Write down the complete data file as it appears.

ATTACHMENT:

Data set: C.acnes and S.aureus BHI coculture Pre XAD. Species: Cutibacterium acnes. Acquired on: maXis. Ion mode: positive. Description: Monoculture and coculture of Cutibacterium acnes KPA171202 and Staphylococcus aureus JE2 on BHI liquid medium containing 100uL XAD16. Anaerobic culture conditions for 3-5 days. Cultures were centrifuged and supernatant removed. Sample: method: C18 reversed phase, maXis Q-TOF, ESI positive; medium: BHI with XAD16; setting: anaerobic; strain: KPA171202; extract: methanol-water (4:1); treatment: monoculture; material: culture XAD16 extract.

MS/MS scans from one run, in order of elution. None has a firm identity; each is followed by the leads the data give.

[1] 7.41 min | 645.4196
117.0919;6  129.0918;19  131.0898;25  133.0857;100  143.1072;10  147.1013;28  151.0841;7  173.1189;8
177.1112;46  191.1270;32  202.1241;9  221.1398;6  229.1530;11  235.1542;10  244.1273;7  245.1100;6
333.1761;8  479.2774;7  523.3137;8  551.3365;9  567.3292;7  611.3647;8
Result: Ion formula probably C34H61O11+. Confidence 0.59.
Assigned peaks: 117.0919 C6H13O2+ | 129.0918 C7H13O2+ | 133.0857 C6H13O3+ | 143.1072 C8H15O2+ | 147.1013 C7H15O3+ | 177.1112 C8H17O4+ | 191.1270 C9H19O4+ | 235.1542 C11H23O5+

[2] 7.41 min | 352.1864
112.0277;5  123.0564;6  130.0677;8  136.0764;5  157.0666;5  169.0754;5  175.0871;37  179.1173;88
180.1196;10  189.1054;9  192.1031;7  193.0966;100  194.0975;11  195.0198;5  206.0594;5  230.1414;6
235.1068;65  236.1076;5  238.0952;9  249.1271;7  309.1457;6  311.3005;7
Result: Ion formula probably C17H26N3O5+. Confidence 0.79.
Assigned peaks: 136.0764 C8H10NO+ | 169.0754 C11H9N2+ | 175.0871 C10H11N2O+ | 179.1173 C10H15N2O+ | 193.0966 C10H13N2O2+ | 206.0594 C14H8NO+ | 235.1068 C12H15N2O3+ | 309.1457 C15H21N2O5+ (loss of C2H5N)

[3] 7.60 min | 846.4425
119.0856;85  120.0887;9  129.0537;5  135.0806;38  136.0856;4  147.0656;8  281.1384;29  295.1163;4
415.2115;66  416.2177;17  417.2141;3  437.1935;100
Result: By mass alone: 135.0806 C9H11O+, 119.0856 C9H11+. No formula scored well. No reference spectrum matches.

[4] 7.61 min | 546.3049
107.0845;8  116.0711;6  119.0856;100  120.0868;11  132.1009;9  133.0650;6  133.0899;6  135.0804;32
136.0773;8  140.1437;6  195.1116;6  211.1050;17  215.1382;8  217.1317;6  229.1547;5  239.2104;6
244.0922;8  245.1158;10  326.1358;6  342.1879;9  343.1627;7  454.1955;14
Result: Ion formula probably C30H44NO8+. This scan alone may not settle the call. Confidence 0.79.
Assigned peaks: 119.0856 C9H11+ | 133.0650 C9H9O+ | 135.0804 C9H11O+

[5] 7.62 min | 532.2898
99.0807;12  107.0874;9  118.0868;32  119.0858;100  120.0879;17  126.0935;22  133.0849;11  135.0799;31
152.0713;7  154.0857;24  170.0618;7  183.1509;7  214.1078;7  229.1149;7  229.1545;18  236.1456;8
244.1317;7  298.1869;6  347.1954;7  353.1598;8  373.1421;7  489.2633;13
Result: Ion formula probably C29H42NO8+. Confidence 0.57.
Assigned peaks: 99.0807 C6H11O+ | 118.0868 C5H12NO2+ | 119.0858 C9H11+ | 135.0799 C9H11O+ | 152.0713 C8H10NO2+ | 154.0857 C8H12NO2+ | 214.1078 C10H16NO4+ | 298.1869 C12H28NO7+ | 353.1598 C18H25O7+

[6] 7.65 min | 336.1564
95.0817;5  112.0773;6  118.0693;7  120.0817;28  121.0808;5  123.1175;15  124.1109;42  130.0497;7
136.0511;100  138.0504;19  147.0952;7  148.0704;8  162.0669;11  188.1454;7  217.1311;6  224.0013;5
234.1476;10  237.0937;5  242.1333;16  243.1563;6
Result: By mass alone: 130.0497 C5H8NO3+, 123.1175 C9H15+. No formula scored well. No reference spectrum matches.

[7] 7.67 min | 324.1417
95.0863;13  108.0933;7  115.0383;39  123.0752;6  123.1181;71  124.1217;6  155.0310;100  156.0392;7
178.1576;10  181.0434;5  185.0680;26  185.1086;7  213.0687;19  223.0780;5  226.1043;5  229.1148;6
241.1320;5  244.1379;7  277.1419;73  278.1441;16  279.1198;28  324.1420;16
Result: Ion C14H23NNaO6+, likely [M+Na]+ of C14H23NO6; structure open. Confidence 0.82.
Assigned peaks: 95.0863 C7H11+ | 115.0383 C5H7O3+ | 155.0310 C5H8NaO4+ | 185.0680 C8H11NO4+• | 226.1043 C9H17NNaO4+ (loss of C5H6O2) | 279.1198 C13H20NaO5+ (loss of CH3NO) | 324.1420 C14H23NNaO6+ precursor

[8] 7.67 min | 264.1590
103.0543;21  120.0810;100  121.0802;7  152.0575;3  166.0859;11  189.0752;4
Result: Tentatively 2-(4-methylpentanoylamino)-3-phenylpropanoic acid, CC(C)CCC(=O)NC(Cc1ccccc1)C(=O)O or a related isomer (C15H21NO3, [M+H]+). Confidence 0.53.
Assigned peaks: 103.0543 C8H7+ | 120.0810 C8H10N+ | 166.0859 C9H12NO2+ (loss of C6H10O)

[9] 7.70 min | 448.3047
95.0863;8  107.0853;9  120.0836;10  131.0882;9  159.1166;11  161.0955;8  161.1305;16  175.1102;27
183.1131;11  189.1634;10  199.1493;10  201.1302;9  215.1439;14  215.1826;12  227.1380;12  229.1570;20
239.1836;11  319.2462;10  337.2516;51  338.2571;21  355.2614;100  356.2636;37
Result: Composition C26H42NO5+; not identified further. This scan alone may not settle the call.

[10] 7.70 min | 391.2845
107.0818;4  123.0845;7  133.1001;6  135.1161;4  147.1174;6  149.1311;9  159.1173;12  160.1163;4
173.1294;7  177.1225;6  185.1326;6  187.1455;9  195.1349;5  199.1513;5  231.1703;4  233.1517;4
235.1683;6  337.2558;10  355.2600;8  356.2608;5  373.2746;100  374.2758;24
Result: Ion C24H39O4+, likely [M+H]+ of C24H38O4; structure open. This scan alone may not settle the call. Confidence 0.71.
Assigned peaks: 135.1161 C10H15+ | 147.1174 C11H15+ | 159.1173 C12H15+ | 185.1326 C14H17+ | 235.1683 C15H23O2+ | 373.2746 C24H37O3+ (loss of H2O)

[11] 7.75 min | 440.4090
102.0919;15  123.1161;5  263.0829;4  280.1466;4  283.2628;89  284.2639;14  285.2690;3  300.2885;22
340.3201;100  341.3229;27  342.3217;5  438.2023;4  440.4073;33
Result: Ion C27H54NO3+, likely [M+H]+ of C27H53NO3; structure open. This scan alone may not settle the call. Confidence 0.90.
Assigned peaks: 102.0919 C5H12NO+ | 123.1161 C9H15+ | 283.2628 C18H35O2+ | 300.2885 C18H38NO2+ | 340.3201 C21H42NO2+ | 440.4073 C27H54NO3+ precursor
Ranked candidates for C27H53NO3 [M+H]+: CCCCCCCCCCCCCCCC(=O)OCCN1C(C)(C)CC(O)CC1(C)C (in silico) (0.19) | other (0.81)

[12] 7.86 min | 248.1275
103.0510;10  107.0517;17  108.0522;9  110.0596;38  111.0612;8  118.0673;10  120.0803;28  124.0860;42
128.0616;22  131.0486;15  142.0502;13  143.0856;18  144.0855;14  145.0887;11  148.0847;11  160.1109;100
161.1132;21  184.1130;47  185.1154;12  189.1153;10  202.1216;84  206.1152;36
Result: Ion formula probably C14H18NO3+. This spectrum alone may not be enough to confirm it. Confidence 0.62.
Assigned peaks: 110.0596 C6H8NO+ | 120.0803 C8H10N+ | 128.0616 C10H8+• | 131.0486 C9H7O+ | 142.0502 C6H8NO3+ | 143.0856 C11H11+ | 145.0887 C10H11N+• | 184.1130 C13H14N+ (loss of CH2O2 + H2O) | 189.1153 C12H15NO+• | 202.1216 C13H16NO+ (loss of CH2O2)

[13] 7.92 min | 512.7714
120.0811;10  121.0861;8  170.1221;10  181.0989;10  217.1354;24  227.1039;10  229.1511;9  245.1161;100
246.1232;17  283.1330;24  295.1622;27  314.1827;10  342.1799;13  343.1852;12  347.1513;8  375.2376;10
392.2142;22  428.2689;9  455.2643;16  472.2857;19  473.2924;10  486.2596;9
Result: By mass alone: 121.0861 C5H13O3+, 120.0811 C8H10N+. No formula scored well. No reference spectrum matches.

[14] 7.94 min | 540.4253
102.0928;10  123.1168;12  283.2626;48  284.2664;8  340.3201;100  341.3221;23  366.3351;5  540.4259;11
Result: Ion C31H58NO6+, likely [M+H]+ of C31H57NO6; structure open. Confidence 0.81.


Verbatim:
Data set: C.acnes and S.aureus BHI coculture Pre XAD. Species: Cutibacterium acnes. Acquired on: maXis. Ion mode: positive. Description: Monoculture and coculture of Cutibacterium acnes KPA171202 and Staphylococcus aureus JE2 on BHI liquid medium containing 100uL XAD16. Anaerobic culture conditions for 3-5 days. Cultures were centrifuged and supernatant removed. Sample: method: C18 reversed phase, maXis Q-TOF, ESI positive; medium: BHI with XAD16; setting: anaerobic; strain: KPA171202; extract: methanol-water (4:1); treatment: monoculture; material: culture XAD16 extract.

MS/MS scans from one run, in order of elution. None has a firm identity; each is followed by the leads the data give.

[1] 7.41 min | 645.4196
117.0919;6  129.0918;19  131.0898;25  133.0857;100  143.1072;10  147.1013;28  151.0841;7  173.1189;8
177.1112;46  191.1270;32  202.1241;9  221.1398;6  229.1530;11  235.1542;10  244.1273;7  245.1100;6
333.1761;8  479.2774;7  523.3137;8  551.3365;9  567.3292;7  611.3647;8
Result: Ion formula probably C34H61O11+. Confidence 0.59.
Assigned peaks: 117.0919 C6H13O2+ | 129.0918 C7H13O2+ | 133.0857 C6H13O3+ | 143.1072 C8H15O2+ | 147.1013 C7H15O3+ | 177.1112 C8H17O4+ | 191.1270 C9H19O4+ | 235.1542 C11H23O5+

[2] 7.41 min | 352.1864
112.0277;5  123.0564;6  130.0677;8  136.0764;5  157.0666;5  169.0754;5  175.0871;37  179.1173;88
180.1196;10  189.1054;9  192.1031;7  193.0966;100  194.0975;11  195.0198;5  206.0594;5  230.1414;6
235.1068;65  236.1076;5  238.0952;9  249.1271;7  309.1457;6  311.3005;7
Result: Ion formula probably C17H26N3O5+. Confidence 0.79.
Assigned peaks: 136.0764 C8H10NO+ | 169.0754 C11H9N2+ | 175.0871 C10H11N2O+ | 179.1173 C10H15N2O+ | 193.0966 C10H13N2O2+ | 206.0594 C14H8NO+ | 235.1068 C12H15N2O3+ | 309.1457 C15H21N2O5+ (loss of C2H5N)

[3] 7.60 min | 846.4425
119.0856;85  120.0887;9  129.0537;5  135.0806;38  136.0856;4  147.0656;8  281.1384;29  295.1163;4
415.2115;66  416.2177;17  417.2141;3  437.1935;100
Result: By mass alone: 135.0806 C9H11O+, 119.0856 C9H11+. No formula scored well. No reference spectrum matches.

[4] 7.61 min | 546.3049
107.0845;8  116.0711;6  119.0856;100  120.0868;11  132.1009;9  133.0650;6  133.0899;6  135.0804;32
136.0773;8  140.1437;6  195.1116;6  211.1050;17  215.1382;8  217.1317;6  229.1547;5  239.2104;6
244.0922;8  245.1158;10  326.1358;6  342.1879;9  343.1627;7  454.1955;14
Result: Ion formula probably C30H44NO8+. This scan alone may not settle the call. Confidence 0.79.
Assigned peaks: 119.0856 C9H11+ | 133.0650 C9H9O+ | 135.0804 C9H11O+

[5] 7.62 min | 532.2898
99.0807;12  107.0874;9  118.0868;32  119.0858;100  120.0879;17  126.0935;22  133.0849;11  135.0799;31
152.0713;7  154.0857;24  170.0618;7  183.1509;7  214.1078;7  229.1149;7  229.1545;18  236.1456;8
244.1317;7  298.1869;6  347.1954;7  353.1598;8  373.1421;7  489.2633;13
Result: Ion formula probably C29H42NO8+. Confidence 0.57.
Assigned peaks: 99.0807 C6H11O+ | 118.0868 C5H12NO2+ | 119.0858 C9H11+ | 135.0799 C9H11O+ | 152.0713 C8H10NO2+ | 154.0857 C8H12NO2+ | 214.1078 C10H16NO4+ | 298.1869 C12H28NO7+ | 353.1598 C18H25O7+

[6] 7.65 min | 336.1564
95.0817;5  112.0773;6  118.0693;7  120.0817;28  121.0808;5  123.1175;15  124.1109;42  130.0497;7
136.0511;100  138.0504;19  147.0952;7  148.0704;8  162.0669;11  188.1454;7  217.1311;6  224.0013;5
234.1476;10  237.0937;5  242.1333;16  243.1563;6
Result: By mass alone: 130.0497 C5H8NO3+, 123.1175 C9H15+. No formula scored well. No reference spectrum matches.

[7] 7.67 min | 324.1417
95.0863;13  108.0933;7  115.0383;39  123.0752;6  123.1181;71  124.1217;6  155.0310;100  156.0392;7
178.1576;10  181.0434;5  185.0680;26  185.1086;7  213.0687;19  223.0780;5  226.1043;5  229.1148;6
241.1320;5  244.1379;7  277.1419;73  278.1441;16  279.1198;28  324.1420;16
Result: Ion C14H23NNaO6+, likely [M+Na]+ of C14H23NO6; structure open. Confidence 0.82.
Assigned peaks: 95.0863 C7H11+ | 115.0383 C5H7O3+ | 155.0310 C5H8NaO4+ | 185.0680 C8H11NO4+• | 226.1043 C9H17NNaO4+ (loss of C5H6O2) | 279.1198 C13H20NaO5+ (loss of CH3NO) | 324.1420 C14H23NNaO6+ precursor

[8] 7.67 min | 264.1590
103.0543;21  120.0810;100  121.0802;7  152.0575;3  166.0859;11  189.0752;4
Result: Tentatively 2-(4-methylpentanoylamino)-3-phenylpropanoic acid, CC(C)CCC(=O)NC(Cc1ccccc1)C(=O)O or a related isomer (C15H21NO3, [M+H]+). Confidence 0.53.
Assigned peaks: 103.0543 C8H7+ | 120.0810 C8H10N+ | 166.0859 C9H12NO2+ (loss of C6H10O)

[9] 7.70 min | 448.3047
95.0863;8  107.0853;9  120.0836;10  131.0882;9  159.1166;11  161.0955;8  161.1305;16  175.1102;27
183.1131;11  189.1634;10  199.1493;10  201.1302;9  215.1439;14  215.1826;12  227.1380;12  229.1570;20
239.1836;11  319.2462;10  337.2516;51  338.2571;21  355.2614;100  356.2636;37
Result: Composition C26H42NO5+; not identified further. This scan alone may not settle the call.

[10] 7.70 min | 391.2845
107.0818;4  123.0845;7  133.1001;6  135.1161;4  147.1174;6  149.1311;9  159.1173;12  160.1163;4
173.1294;7  177.1225;6  185.1326;6  187.1455;9  195.1349;5  199.1513;5  231.1703;4  233.1517;4
235.1683;6  337.2558;10  355.2600;8  356.2608;5  373.2746;100  374.2758;24
Result: Ion C24H39O4+, likely [M+H]+ of C24H38O4; structure open. This scan alone may not settle the call. Confidence 0.71.
Assigned peaks: 135.1161 C10H15+ | 147.1174 C11H15+ | 159.1173 C12H15+ | 185.1326 C14H17+ | 235.1683 C15H23O2+ | 373.2746 C24H37O3+ (loss of H2O)

[11] 7.75 min | 440.4090
102.0919;15  123.1161;5  263.0829;4  280.1466;4  283.2628;89  284.2639;14  285.2690;3  300.2885;22
340.3201;100  341.3229;27  342.3217;5  438.2023;4  440.4073;33
Result: Ion C27H54NO3+, likely [M+H]+ of C27H53NO3; structure open. This scan alone may not settle the call. Confidence 0.90.
Assigned peaks: 102.0919 C5H12NO+ | 123.1161 C9H15+ | 283.2628 C18H35O2+ | 300.2885 C18H38NO2+ | 340.3201 C21H42NO2+ | 440.4073 C27H54NO3+ precursor
Ranked candidates for C27H53NO3 [M+H]+: CCCCCCCCCCCCCCCC(=O)OCCN1C(C)(C)CC(O)CC1(C)C (in silico) (0.19) | other (0.81)

[12] 7.86 min | 248.1275
103.0510;10  107.0517;17  108.0522;9  110.0596;38  111.0612;8  118.0673;10  120.0803;28  124.0860;42
128.0616;22  131.0486;15  142.0502;13  143.0856;18  144.0855;14  145.0887;11  148.0847;11  160.1109;100
161.1132;21  184.1130;47  185.1154;12  189.1153;10  202.1216;84  206.1152;36
Result: Ion formula probably C14H18NO3+. This spectrum alone may not be enough to confirm it. Confidence 0.62.
Assigned peaks: 110.0596 C6H8NO+ | 120.0803 C8H10N+ | 128.0616 C10H8+• | 131.0486 C9H7O+ | 142.0502 C6H8NO3+ | 143.0856 C11H11+ | 145.0887 C10H11N+• | 184.1130 C13H14N+ (loss of CH2O2 + H2O) | 189.1153 C12H15NO+• | 202.1216 C13H16NO+ (loss of CH2O2)

[13] 7.92 min | 512.7714
120.0811;10  121.0861;8  170.1221;10  181.0989;10  217.1354;24  227.1039;10  229.1511;9  245.1161;100
246.1232;17  283.1330;24  295.1622;27  314.1827;10  342.1799;13  343.1852;12  347.1513;8  375.2376;10
392.2142;22  428.2689;9  455.2643;16  472.2857;19  473.2924;10  486.2596;9
Result: By mass alone: 121.0861 C5H13O3+, 120.0811 C8H10N+. No formula scored well. No reference spectrum matches.

[14] 7.94 min | 540.4253
102.0928;10  123.1168;12  283.2626;48  284.2664;8  340.3201;100  341.3221;23  366.3351;5  540.4259;11
Result: Ion C31H58NO6+, likely [M+H]+ of C31H57NO6; structure open. Confidence 0.81.